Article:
Public investors just got a taste of what venture capitalists know from experience.
Venture capitalists sell the sizzle of investing in the next Google or Facebook. But a devastating report by the Ewing Marion Kauffman Foundation shows the reality is most investors would do far better by investing in a plain-vanilla stock index. The report is all the more damning because Kauffman based it the actual returns it has earned on its own investments.
The Kauffman Foundation studies entrepreneurship with the proceeds of a $1.8 billion endowment established by Kansas City pharmaceuticals magnate Ewing Kauffman. The foundation examined its own track record investing in more than 100 venture capital funds since 1985 and was shocked to discover the total return through 2009 — when it began selling funds at a loss to get out of the sector — trailed the Russell 2500 small-cap stock index.
“This was a surprising and unexpected conclusion.” the foundation said, especially since Kauffman’s returns ranked it in the top quartile of institutional VC investors.
Blame high fees, a skewed compensation model and inattentive trustees for the problem, Kauffman says. Venture capitalists may say they’re all about financing innovation, but nearly all of them follow the standard format of charging a management fee of 2% of assets plus 20% of any profits. That gives managers an incentive to build bigger funds, Kauffman says, even though industry research shows that funds over $500 million tend to have dismal results.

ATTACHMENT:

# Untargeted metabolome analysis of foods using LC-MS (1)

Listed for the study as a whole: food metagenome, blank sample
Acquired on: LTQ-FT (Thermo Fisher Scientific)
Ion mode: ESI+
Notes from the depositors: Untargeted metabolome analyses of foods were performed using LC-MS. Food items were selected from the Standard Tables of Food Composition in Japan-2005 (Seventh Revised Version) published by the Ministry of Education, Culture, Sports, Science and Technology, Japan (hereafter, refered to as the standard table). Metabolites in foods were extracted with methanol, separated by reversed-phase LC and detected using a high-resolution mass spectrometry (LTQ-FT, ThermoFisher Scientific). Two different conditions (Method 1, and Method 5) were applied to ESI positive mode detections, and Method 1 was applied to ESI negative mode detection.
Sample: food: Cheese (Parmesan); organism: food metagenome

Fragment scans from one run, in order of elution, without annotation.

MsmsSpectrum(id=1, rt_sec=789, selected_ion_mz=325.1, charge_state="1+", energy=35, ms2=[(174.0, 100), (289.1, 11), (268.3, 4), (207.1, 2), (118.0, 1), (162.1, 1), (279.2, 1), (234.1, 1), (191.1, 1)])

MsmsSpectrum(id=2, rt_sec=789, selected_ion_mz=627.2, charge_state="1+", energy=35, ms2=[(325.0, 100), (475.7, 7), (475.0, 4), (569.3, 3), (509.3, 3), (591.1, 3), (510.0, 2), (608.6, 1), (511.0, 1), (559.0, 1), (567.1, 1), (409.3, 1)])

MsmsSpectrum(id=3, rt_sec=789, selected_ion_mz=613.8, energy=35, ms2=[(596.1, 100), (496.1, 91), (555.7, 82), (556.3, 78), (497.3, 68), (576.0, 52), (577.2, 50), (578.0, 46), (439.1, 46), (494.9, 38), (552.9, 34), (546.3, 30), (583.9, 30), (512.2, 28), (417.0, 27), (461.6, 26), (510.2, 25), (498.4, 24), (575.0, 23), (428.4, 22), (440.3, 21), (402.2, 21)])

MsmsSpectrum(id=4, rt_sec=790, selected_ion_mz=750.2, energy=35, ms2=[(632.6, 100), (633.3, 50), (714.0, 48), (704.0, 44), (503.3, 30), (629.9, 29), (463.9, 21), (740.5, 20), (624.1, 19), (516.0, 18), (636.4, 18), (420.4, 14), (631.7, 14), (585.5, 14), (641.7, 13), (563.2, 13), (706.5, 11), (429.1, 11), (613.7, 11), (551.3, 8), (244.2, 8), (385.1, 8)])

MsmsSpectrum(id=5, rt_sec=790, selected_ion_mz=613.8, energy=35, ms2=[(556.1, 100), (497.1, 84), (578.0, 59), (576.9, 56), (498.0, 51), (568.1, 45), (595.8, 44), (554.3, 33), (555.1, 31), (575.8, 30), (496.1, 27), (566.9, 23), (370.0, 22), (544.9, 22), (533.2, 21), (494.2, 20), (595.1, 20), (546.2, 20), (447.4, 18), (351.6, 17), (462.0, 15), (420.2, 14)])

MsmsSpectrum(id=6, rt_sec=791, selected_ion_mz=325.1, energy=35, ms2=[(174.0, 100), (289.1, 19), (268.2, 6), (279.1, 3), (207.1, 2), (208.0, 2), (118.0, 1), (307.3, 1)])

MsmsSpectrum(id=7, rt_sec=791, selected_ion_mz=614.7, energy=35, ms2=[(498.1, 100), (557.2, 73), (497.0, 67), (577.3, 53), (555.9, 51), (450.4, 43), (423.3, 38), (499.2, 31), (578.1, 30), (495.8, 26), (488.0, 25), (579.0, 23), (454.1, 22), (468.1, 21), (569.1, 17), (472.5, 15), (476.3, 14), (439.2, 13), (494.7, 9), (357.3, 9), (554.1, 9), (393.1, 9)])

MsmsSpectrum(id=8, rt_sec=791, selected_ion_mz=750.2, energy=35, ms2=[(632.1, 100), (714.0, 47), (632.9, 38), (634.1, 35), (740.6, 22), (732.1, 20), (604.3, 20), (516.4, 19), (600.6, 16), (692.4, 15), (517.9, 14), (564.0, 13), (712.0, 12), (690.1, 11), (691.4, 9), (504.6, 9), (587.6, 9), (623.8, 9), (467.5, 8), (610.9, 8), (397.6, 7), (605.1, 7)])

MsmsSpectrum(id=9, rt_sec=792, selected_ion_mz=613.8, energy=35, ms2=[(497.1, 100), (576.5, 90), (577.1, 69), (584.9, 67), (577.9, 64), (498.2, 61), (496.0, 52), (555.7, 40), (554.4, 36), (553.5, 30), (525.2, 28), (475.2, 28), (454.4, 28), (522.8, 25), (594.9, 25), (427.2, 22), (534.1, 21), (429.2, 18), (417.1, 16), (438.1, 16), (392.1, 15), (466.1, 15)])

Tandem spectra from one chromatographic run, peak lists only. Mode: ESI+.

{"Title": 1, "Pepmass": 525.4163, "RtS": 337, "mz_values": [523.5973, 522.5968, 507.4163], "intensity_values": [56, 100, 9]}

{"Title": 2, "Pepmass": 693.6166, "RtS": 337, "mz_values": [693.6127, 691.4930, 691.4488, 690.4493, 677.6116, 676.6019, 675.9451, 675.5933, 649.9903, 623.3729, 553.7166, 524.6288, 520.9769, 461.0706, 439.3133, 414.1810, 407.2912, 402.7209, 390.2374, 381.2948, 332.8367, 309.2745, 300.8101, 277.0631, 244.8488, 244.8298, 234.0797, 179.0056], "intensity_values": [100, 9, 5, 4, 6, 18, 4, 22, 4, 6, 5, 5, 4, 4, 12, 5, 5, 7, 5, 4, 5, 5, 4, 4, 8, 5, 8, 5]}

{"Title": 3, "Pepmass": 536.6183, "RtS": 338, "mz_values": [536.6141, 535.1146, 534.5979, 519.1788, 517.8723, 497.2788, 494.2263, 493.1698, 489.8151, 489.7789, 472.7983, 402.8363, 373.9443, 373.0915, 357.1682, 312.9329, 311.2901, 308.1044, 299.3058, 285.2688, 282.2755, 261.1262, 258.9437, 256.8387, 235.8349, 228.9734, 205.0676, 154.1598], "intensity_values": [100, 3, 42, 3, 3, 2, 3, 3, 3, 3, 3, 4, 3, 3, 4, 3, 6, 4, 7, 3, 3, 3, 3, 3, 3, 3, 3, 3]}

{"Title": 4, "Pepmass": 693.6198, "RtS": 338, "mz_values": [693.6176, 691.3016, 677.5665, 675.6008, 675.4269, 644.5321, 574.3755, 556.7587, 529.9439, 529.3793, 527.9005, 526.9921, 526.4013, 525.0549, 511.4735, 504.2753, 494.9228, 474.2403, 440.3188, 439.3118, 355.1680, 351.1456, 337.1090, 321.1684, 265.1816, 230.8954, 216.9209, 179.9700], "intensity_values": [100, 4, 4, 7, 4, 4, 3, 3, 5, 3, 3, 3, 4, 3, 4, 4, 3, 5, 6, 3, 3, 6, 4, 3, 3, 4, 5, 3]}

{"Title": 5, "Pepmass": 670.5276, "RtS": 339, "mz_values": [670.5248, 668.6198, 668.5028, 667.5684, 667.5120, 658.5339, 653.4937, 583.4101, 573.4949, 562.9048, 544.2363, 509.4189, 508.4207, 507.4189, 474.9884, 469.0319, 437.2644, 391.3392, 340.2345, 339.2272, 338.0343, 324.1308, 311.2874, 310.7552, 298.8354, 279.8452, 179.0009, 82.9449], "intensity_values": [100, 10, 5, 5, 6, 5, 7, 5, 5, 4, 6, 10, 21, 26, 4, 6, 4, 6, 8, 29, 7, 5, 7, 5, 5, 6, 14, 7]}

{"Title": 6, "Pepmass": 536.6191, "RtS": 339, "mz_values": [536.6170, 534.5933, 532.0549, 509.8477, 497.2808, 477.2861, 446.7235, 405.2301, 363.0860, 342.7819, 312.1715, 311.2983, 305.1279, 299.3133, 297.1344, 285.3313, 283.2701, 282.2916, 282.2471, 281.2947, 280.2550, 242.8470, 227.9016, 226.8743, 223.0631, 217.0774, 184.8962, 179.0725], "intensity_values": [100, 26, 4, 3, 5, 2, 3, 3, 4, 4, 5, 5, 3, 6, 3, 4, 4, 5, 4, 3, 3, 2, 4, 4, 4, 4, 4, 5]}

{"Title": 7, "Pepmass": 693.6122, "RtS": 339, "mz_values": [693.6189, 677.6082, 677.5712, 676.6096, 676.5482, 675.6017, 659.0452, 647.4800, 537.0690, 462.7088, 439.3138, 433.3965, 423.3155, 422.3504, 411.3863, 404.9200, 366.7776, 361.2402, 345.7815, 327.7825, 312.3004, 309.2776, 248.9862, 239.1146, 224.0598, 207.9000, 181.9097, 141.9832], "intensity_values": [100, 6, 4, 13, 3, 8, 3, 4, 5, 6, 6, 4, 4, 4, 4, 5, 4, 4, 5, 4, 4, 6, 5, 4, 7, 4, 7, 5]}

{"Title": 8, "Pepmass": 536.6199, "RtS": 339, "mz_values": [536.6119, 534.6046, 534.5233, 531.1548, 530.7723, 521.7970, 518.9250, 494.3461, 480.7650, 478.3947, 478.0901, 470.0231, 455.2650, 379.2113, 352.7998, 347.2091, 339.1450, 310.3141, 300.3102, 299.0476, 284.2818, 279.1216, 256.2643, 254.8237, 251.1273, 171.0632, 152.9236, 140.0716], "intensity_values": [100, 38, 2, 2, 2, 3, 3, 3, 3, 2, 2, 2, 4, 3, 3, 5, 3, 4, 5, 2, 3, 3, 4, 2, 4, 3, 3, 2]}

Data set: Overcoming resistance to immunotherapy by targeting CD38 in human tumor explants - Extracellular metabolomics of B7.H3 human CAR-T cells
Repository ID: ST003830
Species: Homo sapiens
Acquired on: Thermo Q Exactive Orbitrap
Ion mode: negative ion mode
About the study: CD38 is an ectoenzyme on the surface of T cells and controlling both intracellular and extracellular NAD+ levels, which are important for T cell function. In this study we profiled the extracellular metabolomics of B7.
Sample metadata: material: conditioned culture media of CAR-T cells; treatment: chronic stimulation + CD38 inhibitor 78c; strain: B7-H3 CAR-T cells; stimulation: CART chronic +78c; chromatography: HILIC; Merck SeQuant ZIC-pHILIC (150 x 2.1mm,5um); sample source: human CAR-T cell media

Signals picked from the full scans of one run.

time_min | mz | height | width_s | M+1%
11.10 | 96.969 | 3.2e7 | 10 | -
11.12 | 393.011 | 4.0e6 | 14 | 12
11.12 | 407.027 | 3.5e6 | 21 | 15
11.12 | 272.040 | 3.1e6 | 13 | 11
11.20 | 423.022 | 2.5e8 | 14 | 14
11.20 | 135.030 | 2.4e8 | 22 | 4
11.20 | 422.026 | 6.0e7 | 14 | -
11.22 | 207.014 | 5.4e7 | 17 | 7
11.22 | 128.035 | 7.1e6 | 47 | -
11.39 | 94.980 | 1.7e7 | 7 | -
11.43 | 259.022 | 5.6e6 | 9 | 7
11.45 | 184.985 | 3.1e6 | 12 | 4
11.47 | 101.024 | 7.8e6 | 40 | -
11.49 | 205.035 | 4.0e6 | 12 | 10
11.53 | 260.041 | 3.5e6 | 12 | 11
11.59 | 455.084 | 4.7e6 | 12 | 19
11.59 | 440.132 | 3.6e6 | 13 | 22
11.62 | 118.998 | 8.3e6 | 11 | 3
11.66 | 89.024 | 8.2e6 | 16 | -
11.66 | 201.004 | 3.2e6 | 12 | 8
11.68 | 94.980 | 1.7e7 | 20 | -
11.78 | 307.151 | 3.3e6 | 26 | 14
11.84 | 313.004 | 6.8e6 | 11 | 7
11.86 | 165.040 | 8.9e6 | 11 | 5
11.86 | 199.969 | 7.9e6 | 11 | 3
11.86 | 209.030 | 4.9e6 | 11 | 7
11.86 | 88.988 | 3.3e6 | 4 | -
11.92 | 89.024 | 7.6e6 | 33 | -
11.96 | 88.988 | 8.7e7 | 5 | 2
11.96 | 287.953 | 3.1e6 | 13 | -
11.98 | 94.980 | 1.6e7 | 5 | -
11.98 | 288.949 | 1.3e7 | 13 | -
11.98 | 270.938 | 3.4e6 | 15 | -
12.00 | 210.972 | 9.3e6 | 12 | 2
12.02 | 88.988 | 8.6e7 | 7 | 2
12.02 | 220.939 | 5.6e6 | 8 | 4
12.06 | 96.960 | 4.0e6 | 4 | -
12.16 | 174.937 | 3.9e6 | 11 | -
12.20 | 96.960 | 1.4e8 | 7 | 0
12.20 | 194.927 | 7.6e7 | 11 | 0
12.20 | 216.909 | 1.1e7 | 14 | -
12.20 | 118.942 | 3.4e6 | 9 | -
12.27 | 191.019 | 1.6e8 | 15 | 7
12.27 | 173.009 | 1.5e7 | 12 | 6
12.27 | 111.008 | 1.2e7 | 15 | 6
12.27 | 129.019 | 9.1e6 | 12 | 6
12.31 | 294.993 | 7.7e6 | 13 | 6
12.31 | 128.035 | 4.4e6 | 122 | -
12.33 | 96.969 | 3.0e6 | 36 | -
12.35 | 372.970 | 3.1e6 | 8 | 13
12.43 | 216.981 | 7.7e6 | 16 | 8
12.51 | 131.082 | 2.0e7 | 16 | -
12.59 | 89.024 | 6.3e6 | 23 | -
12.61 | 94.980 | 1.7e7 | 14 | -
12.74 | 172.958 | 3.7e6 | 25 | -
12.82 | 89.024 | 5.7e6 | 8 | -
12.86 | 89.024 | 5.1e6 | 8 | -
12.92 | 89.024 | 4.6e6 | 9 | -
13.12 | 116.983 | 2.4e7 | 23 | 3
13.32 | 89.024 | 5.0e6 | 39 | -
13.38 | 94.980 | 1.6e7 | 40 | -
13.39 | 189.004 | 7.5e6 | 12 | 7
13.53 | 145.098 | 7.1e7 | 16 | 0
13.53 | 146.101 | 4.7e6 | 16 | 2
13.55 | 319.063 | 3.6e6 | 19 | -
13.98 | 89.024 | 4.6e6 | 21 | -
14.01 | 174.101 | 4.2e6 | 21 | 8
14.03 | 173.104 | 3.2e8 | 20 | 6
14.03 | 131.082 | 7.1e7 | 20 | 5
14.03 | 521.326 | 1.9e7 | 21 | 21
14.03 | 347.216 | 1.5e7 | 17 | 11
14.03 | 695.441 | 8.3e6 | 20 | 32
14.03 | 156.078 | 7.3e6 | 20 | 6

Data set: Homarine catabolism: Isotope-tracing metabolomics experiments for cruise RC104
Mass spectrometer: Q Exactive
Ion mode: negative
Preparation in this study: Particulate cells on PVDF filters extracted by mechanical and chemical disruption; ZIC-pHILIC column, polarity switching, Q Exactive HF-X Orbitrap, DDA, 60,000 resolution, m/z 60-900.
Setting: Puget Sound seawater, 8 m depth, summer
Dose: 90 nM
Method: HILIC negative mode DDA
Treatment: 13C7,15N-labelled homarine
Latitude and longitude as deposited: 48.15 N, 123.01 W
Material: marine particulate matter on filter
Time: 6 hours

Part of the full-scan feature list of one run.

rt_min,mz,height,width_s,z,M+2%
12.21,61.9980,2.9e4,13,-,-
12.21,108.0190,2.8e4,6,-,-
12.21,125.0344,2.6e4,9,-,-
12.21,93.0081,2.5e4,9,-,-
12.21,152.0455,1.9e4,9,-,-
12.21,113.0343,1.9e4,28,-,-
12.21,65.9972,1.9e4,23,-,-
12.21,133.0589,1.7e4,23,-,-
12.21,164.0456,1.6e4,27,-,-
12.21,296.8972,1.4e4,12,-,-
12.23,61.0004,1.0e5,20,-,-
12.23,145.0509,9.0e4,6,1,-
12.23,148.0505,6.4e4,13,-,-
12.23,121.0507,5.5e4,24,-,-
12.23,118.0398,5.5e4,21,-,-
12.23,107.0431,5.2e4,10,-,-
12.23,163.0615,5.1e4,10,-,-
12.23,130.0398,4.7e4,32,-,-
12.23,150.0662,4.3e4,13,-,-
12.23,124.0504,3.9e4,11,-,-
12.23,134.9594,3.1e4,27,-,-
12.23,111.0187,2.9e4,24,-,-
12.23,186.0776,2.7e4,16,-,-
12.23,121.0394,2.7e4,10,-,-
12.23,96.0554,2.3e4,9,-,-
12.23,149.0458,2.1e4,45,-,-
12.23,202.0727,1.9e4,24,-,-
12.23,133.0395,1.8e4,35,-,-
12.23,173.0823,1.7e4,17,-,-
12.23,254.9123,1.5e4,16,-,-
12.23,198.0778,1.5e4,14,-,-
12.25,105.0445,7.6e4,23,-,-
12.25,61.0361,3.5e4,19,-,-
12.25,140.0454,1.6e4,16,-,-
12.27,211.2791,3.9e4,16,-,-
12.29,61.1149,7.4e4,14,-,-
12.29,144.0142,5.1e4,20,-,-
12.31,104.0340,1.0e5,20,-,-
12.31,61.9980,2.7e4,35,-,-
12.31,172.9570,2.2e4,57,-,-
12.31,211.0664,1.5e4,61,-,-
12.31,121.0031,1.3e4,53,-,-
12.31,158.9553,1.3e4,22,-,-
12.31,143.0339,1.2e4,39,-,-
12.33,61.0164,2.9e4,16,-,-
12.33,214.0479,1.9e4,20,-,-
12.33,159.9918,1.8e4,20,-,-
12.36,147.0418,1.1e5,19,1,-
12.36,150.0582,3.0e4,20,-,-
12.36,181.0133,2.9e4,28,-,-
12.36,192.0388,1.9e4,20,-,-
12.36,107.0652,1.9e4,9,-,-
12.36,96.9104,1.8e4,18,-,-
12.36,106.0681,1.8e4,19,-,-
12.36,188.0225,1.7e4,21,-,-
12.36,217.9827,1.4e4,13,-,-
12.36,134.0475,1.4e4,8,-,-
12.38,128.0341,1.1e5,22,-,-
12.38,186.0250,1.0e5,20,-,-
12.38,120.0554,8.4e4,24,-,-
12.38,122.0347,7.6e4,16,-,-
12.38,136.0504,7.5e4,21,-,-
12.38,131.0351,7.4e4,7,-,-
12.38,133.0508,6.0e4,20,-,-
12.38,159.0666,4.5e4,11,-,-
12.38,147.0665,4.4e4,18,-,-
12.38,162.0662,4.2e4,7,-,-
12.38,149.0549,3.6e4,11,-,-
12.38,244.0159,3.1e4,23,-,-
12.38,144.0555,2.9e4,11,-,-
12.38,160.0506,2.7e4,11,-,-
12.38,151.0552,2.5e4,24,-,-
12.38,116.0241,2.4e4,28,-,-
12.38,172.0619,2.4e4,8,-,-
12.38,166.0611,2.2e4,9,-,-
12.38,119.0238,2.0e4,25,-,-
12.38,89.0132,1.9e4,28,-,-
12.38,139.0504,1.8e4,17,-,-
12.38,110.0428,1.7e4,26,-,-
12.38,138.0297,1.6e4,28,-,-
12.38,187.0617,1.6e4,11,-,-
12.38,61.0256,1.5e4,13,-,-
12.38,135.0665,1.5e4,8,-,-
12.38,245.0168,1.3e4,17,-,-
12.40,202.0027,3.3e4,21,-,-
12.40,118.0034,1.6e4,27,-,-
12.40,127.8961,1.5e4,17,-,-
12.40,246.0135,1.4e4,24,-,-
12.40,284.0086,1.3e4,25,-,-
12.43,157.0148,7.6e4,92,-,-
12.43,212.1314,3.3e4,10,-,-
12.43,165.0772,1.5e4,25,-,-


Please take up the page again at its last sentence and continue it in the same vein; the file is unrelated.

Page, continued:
At Kauffman, not one fund with more than $500 million in assets has returned more than double its investment after fees. At 7 percent interest, money doubles every 10 years, about the expected lifetime of most VC funds.
Advisors sell VC funds based on their supposed “J-Curve” performance, where heavy early losses turn into huge gains. But Kauffman found that is a myth. Most of its funds peaked within three years, then declined steadily from there. The early peak provides a high internal rate of return that VC managers can use to sell follow-on funds, but Kauffman found that the actual internal rate of return– which reflects the timing of cash investments and distributions — was disappointingly low. Only 16 of 94 funds provided a return of 5% a year above small-cap stocks, and most of those were funds started before 1995.
Kauffman blames investors for allowing VC funds to get away with this. (Hence the title of the report: “We Have Met The Enemy And He Is Us.”) Fearful of being cut out of the next hot fund, investors fail to ask for the information they’d demand from any public company: Who owns the fund, how much the owners have invested in it, and how they are paid.
Venture capitalists wouldn’t put money in the next social-networking games company without knowing this (we hope). Why don’t investors require the same essential information?
The full report is available at http://www.kauffman.org/uploadedFiles/vc-enemy-is-us-report.pdf
About Scale Finance
Scale Finance LLC (www.scalefinance.com) provides contract CFO services, Controller solutions, and support in raising capital, or executing M&A transactions, to entrepreneurial companies. The firm specializes in cost-effective financial reporting, budgeting & forecasting, implementing controls, complex modeling, business valuations, and other financial management, and provides strategic help for companies raising growth capital or considering M&A/recapitalization opportunities. Most of the firm’s clients are growing technology, healthcare, business services, consumer, and industrial companies at various stages of development from start-up to tens of millions in annual revenue. Scale Finance LLC has offices throughout the southeast including Charlotte, Raleigh/Durham, Greensboro, Wilmington, Washington D.C. and South Florida with a team of more than 30 professionals serving more than 100 companies throughout the region.